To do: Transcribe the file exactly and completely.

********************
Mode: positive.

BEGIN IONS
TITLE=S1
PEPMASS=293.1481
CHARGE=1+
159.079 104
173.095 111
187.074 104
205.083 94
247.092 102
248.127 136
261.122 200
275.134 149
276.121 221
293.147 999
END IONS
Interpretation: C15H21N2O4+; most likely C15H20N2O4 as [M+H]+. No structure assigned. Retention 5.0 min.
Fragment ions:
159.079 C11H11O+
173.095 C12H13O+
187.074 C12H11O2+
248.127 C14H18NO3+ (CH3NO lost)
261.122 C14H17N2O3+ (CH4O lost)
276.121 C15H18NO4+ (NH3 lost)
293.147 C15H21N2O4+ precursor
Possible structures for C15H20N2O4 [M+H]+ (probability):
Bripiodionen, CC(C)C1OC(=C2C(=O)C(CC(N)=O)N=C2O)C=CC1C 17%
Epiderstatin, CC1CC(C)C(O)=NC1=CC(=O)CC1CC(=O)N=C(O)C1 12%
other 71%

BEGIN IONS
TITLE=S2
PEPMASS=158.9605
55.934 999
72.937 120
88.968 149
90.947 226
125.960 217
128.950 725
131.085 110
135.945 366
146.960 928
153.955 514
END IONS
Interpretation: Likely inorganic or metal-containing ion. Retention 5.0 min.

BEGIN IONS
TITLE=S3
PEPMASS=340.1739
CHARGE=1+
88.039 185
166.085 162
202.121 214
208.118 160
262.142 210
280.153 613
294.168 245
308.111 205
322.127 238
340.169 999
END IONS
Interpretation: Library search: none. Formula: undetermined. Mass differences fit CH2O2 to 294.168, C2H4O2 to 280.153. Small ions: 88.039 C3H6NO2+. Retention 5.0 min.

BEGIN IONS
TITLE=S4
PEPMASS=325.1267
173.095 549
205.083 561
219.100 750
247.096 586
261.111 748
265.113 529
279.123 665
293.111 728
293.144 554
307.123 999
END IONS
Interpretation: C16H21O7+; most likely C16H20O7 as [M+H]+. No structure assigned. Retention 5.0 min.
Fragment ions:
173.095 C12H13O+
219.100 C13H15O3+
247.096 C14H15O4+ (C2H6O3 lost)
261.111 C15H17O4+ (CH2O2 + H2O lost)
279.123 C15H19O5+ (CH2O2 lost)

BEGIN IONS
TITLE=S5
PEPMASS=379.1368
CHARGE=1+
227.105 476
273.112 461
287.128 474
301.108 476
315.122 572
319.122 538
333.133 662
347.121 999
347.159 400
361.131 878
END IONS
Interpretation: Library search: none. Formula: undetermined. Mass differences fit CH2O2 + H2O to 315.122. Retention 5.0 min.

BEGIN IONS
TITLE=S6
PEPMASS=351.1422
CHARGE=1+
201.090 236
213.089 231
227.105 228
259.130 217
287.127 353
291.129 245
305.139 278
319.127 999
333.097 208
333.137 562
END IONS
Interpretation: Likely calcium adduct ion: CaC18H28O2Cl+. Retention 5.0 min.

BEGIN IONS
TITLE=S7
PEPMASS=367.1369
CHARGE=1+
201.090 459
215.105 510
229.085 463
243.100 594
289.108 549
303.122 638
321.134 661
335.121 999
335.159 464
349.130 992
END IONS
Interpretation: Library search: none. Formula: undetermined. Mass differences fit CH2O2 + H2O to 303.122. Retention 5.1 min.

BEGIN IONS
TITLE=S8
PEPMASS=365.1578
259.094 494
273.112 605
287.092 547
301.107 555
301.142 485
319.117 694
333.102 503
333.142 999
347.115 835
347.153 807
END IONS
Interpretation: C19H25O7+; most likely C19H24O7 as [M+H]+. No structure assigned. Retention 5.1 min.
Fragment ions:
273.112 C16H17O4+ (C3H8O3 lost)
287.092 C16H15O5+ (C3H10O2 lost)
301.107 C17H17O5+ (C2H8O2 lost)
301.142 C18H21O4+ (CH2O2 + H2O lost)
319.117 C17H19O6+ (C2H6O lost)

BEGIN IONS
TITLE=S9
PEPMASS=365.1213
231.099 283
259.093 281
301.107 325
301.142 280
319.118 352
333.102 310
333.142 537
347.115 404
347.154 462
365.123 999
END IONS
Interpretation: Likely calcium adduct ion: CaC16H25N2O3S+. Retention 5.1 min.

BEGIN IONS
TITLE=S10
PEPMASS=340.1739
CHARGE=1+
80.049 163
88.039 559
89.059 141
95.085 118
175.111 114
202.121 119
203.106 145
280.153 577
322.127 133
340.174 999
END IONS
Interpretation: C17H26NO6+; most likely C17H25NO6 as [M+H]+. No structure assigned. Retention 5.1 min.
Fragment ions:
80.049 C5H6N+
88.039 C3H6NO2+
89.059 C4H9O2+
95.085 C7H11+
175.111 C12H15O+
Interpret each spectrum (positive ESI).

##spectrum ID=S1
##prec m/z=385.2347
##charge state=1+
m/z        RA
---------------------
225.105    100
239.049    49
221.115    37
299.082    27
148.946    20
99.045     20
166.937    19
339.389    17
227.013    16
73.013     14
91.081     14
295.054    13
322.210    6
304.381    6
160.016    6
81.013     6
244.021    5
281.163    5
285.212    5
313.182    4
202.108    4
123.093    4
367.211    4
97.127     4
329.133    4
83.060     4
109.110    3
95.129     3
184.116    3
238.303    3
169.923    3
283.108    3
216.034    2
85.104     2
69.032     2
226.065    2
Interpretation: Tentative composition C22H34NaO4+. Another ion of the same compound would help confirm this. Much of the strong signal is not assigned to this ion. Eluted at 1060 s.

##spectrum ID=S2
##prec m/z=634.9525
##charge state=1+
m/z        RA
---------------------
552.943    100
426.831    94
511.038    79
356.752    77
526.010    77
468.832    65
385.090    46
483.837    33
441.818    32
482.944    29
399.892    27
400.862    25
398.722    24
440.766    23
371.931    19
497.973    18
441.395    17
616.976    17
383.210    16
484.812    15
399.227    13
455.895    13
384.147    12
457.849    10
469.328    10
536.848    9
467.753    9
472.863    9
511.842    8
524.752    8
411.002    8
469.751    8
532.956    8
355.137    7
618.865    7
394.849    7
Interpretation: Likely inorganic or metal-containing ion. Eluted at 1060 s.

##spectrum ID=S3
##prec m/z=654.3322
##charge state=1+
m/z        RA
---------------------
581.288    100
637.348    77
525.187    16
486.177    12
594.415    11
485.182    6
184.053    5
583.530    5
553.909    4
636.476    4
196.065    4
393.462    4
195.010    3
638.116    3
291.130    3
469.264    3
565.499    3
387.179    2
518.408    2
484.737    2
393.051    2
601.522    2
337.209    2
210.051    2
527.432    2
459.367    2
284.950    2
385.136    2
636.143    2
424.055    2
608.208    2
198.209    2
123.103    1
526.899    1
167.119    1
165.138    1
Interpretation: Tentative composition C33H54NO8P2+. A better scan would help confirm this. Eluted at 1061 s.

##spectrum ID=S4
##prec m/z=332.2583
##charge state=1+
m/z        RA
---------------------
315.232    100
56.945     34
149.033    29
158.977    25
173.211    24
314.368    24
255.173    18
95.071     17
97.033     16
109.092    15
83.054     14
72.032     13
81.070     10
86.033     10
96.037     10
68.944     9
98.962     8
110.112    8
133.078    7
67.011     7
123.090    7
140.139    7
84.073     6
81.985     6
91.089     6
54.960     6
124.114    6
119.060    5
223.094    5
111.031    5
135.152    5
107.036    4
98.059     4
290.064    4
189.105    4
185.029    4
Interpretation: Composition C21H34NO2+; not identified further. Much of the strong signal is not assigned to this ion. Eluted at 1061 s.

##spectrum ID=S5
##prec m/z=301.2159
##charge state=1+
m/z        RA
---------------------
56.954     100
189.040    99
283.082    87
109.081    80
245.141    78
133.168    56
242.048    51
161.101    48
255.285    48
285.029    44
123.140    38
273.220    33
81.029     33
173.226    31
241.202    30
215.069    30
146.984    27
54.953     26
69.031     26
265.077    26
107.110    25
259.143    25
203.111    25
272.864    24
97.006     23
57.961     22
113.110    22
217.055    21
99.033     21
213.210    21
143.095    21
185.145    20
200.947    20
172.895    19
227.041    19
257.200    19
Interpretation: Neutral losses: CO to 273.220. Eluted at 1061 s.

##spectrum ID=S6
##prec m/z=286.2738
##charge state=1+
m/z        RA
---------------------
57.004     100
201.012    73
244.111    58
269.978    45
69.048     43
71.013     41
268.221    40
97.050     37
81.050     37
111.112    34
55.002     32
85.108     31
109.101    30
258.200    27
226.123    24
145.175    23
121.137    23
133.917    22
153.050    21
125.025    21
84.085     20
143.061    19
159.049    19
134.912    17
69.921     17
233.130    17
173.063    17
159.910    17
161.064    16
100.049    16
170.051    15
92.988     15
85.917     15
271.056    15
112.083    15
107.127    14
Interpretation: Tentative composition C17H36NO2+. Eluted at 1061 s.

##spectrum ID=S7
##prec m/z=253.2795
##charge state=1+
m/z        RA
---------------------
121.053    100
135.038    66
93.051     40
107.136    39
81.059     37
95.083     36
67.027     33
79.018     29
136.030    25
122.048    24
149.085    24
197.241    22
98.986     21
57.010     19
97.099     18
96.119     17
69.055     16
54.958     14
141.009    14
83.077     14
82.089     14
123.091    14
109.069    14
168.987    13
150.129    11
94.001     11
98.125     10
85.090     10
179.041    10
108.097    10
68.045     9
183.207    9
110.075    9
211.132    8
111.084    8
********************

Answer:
Mode: positive.

BEGIN IONS
TITLE=S1
PEPMASS=293.1481
CHARGE=1+
159.079 104
173.095 111
187.074 104
205.083 94
247.092 102
248.127 136
261.122 200
275.134 149
276.121 221
293.147 999
END IONS
Interpretation: C15H21N2O4+; most likely C15H20N2O4 as [M+H]+. No structure assigned. Retention 5.0 min.
Fragment ions:
159.079 C11H11O+
173.095 C12H13O+
187.074 C12H11O2+
248.127 C14H18NO3+ (CH3NO lost)
261.122 C14H17N2O3+ (CH4O lost)
276.121 C15H18NO4+ (NH3 lost)
293.147 C15H21N2O4+ precursor
Possible structures for C15H20N2O4 [M+H]+ (probability):
Bripiodionen, CC(C)C1OC(=C2C(=O)C(CC(N)=O)N=C2O)C=CC1C 17%
Epiderstatin, CC1CC(C)C(O)=NC1=CC(=O)CC1CC(=O)N=C(O)C1 12%
other 71%

BEGIN IONS
TITLE=S2
PEPMASS=158.9605
55.934 999
72.937 120
88.968 149
90.947 226
125.960 217
128.950 725
131.085 110
135.945 366
146.960 928
153.955 514
END IONS
Interpretation: Likely inorganic or metal-containing ion. Retention 5.0 min.

BEGIN IONS
TITLE=S3
PEPMASS=340.1739
CHARGE=1+
88.039 185
166.085 162
202.121 214
208.118 160
262.142 210
280.153 613
294.168 245
308.111 205
322.127 238
340.169 999
END IONS
Interpretation: Library search: none. Formula: undetermined. Mass differences fit CH2O2 to 294.168, C2H4O2 to 280.153. Small ions: 88.039 C3H6NO2+. Retention 5.0 min.

BEGIN IONS
TITLE=S4
PEPMASS=325.1267
173.095 549
205.083 561
219.100 750
247.096 586
261.111 748
265.113 529
279.123 665
293.111 728
293.144 554
307.123 999
END IONS
Interpretation: C16H21O7+; most likely C16H20O7 as [M+H]+. No structure assigned. Retention 5.0 min.
Fragment ions:
173.095 C12H13O+
219.100 C13H15O3+
247.096 C14H15O4+ (C2H6O3 lost)
261.111 C15H17O4+ (CH2O2 + H2O lost)
279.123 C15H19O5+ (CH2O2 lost)

BEGIN IONS
TITLE=S5
PEPMASS=379.1368
CHARGE=1+
227.105 476
273.112 461
287.128 474
301.108 476
315.122 572
319.122 538
333.133 662
347.121 999
347.159 400
361.131 878
END IONS
Interpretation: Library search: none. Formula: undetermined. Mass differences fit CH2O2 + H2O to 315.122. Retention 5.0 min.

BEGIN IONS
TITLE=S6
PEPMASS=351.1422
CHARGE=1+
201.090 236
213.089 231
227.105 228
259.130 217
287.127 353
291.129 245
305.139 278
319.127 999
333.097 208
333.137 562
END IONS
Interpretation: Likely calcium adduct ion: CaC18H28O2Cl+. Retention 5.0 min.

BEGIN IONS
TITLE=S7
PEPMASS=367.1369
CHARGE=1+
201.090 459
215.105 510
229.085 463
243.100 594
289.108 549
303.122 638
321.134 661
335.121 999
335.159 464
349.130 992
END IONS
Interpretation: Library search: none. Formula: undetermined. Mass differences fit CH2O2 + H2O to 303.122. Retention 5.1 min.

BEGIN IONS
TITLE=S8
PEPMASS=365.1578
259.094 494
273.112 605
287.092 547
301.107 555
301.142 485
319.117 694
333.102 503
333.142 999
347.115 835
347.153 807
END IONS
Interpretation: C19H25O7+; most likely C19H24O7 as [M+H]+. No structure assigned. Retention 5.1 min.
Fragment ions:
273.112 C16H17O4+ (C3H8O3 lost)
287.092 C16H15O5+ (C3H10O2 lost)
301.107 C17H17O5+ (C2H8O2 lost)
301.142 C18H21O4+ (CH2O2 + H2O lost)
319.117 C17H19O6+ (C2H6O lost)

BEGIN IONS
TITLE=S9
PEPMASS=365.1213
231.099 283
259.093 281
301.107 325
301.142 280
319.118 352
333.102 310
333.142 537
347.115 404
347.154 462
365.123 999
END IONS
Interpretation: Likely calcium adduct ion: CaC16H25N2O3S+. Retention 5.1 min.

BEGIN IONS
TITLE=S10
PEPMASS=340.1739
CHARGE=1+
80.049 163
88.039 559
89.059 141
95.085 118
175.111 114
202.121 119
203.106 145
280.153 577
322.127 133
340.174 999
END IONS
Interpretation: C17H26NO6+; most likely C17H25NO6 as [M+H]+. No structure assigned. Retention 5.1 min.
Fragment ions:
80.049 C5H6N+
88.039 C3H6NO2+
89.059 C4H9O2+
95.085 C7H11+
175.111 C12H15O+
Interpret each spectrum (positive ESI).

##spectrum ID=S1
##prec m/z=385.2347
##charge state=1+
m/z        RA
---------------------
225.105    100
239.049    49
221.115    37
299.082    27
148.946    20
99.045     20
166.937    19
339.389    17
227.013    16
73.013     14
91.081     14
295.054    13
322.210    6
304.381    6
160.016    6
81.013     6
244.021    5
281.163    5
285.212    5
313.182    4
202.108    4
123.093    4
367.211    4
97.127     4
329.133    4
83.060     4
109.110    3
95.129     3
184.116    3
238.303    3
169.923    3
283.108    3
216.034    2
85.104     2
69.032     2
226.065    2
Interpretation: Tentative composition C22H34NaO4+. Another ion of the same compound would help confirm this. Much of the strong signal is not assigned to this ion. Eluted at 1060 s.

##spectrum ID=S2
##prec m/z=634.9525
##charge state=1+
m/z        RA
---------------------
552.943    100
426.831    94
511.038    79
356.752    77
526.010    77
468.832    65
385.090    46
483.837    33
441.818    32
482.944    29
399.892    27
400.862    25
398.722    24
440.766    23
371.931    19
497.973    18
441.395    17
616.976    17
383.210    16
484.812    15
399.227    13
455.895    13
384.147    12
457.849    10
469.328    10
536.848    9
467.753    9
472.863    9
511.842    8
524.752    8
411.002    8
469.751    8
532.956    8
355.137    7
618.865    7
394.849    7
Interpretation: Likely inorganic or metal-containing ion. Eluted at 1060 s.

##spectrum ID=S3
##prec m/z=654.3322
##charge state=1+
m/z        RA
---------------------
581.288    100
637.348    77
525.187    16
486.177    12
594.415    11
485.182    6
184.053    5
583.530    5
553.909    4
636.476    4
196.065    4
393.462    4
195.010    3
638.116    3
291.130    3
469.264    3
565.499    3
387.179    2
518.408    2
484.737    2
393.051    2
601.522    2
337.209    2
210.051    2
527.432    2
459.367    2
284.950    2
385.136    2
636.143    2
424.055    2
608.208    2
198.209    2
123.103    1
526.899    1
167.119    1
165.138    1
Interpretation: Tentative composition C33H54NO8P2+. A better scan would help confirm this. Eluted at 1061 s.

##spectrum ID=S4
##prec m/z=332.2583
##charge state=1+
m/z        RA
---------------------
315.232    100
56.945     34
149.033    29
158.977    25
173.211    24
314.368    24
255.173    18
95.071     17
97.033     16
109.092    15
83.054     14
72.032     13
81.070     10
86.033     10
96.037     10
68.944     9
98.962     8
110.112    8
133.078    7
67.011     7
123.090    7
140.139    7
84.073     6
81.985     6
91.089     6
54.960     6
124.114    6
119.060    5
223.094    5
111.031    5
135.152    5
107.036    4
98.059     4
290.064    4
189.105    4
185.029    4
Interpretation: Composition C21H34NO2+; not identified further. Much of the strong signal is not assigned to this ion. Eluted at 1061 s.

##spectrum ID=S5
##prec m/z=301.2159
##charge state=1+
m/z        RA
---------------------
56.954     100
189.040    99
283.082    87
109.081    80
245.141    78
133.168    56
242.048    51
161.101    48
255.285    48
285.029    44
123.140    38
273.220    33
81.029     33
173.226    31
241.202    30
215.069    30
146.984    27
54.953     26
69.031     26
265.077    26
107.110    25
259.143    25
203.111    25
272.864    24
97.006     23
57.961     22
113.110    22
217.055    21
99.033     21
213.210    21
143.095    21
185.145    20
200.947    20
172.895    19
227.041    19
257.200    19
Interpretation: Neutral losses: CO to 273.220. Eluted at 1061 s.

##spectrum ID=S6
##prec m/z=286.2738
##charge state=1+
m/z        RA
---------------------
57.004     100
201.012    73
244.111    58
269.978    45
69.048     43
71.013     41
268.221    40
97.050     37
81.050     37
111.112    34
55.002     32
85.108     31
109.101    30
258.200    27
226.123    24
145.175    23
121.137    23
133.917    22
153.050    21
125.025    21
84.085     20
143.061    19
159.049    19
134.912    17
69.921     17
233.130    17
173.063    17
159.910    17
161.064    16
100.049    16
170.051    15
92.988     15
85.917     15
271.056    15
112.083    15
107.127    14
Interpretation: Tentative composition C17H36NO2+. Eluted at 1061 s.

##spectrum ID=S7
##prec m/z=253.2795
##charge state=1+
m/z        RA
---------------------
121.053    100
135.038    66
93.051     40
107.136    39
81.059     37
95.083     36
67.027     33
79.018     29
136.030    25
122.048    24
149.085    24
197.241    22
98.986     21
57.010     19
97.099     18
96.119     17
69.055     16
54.958     14
141.009    14
83.077     14
82.089     14
123.091    14
109.069    14
168.987    13
150.129    11
94.001     11
98.125     10
85.090     10
179.041    10
108.097    10
68.045     9
183.207    9
110.075    9
211.132    8
111.084    8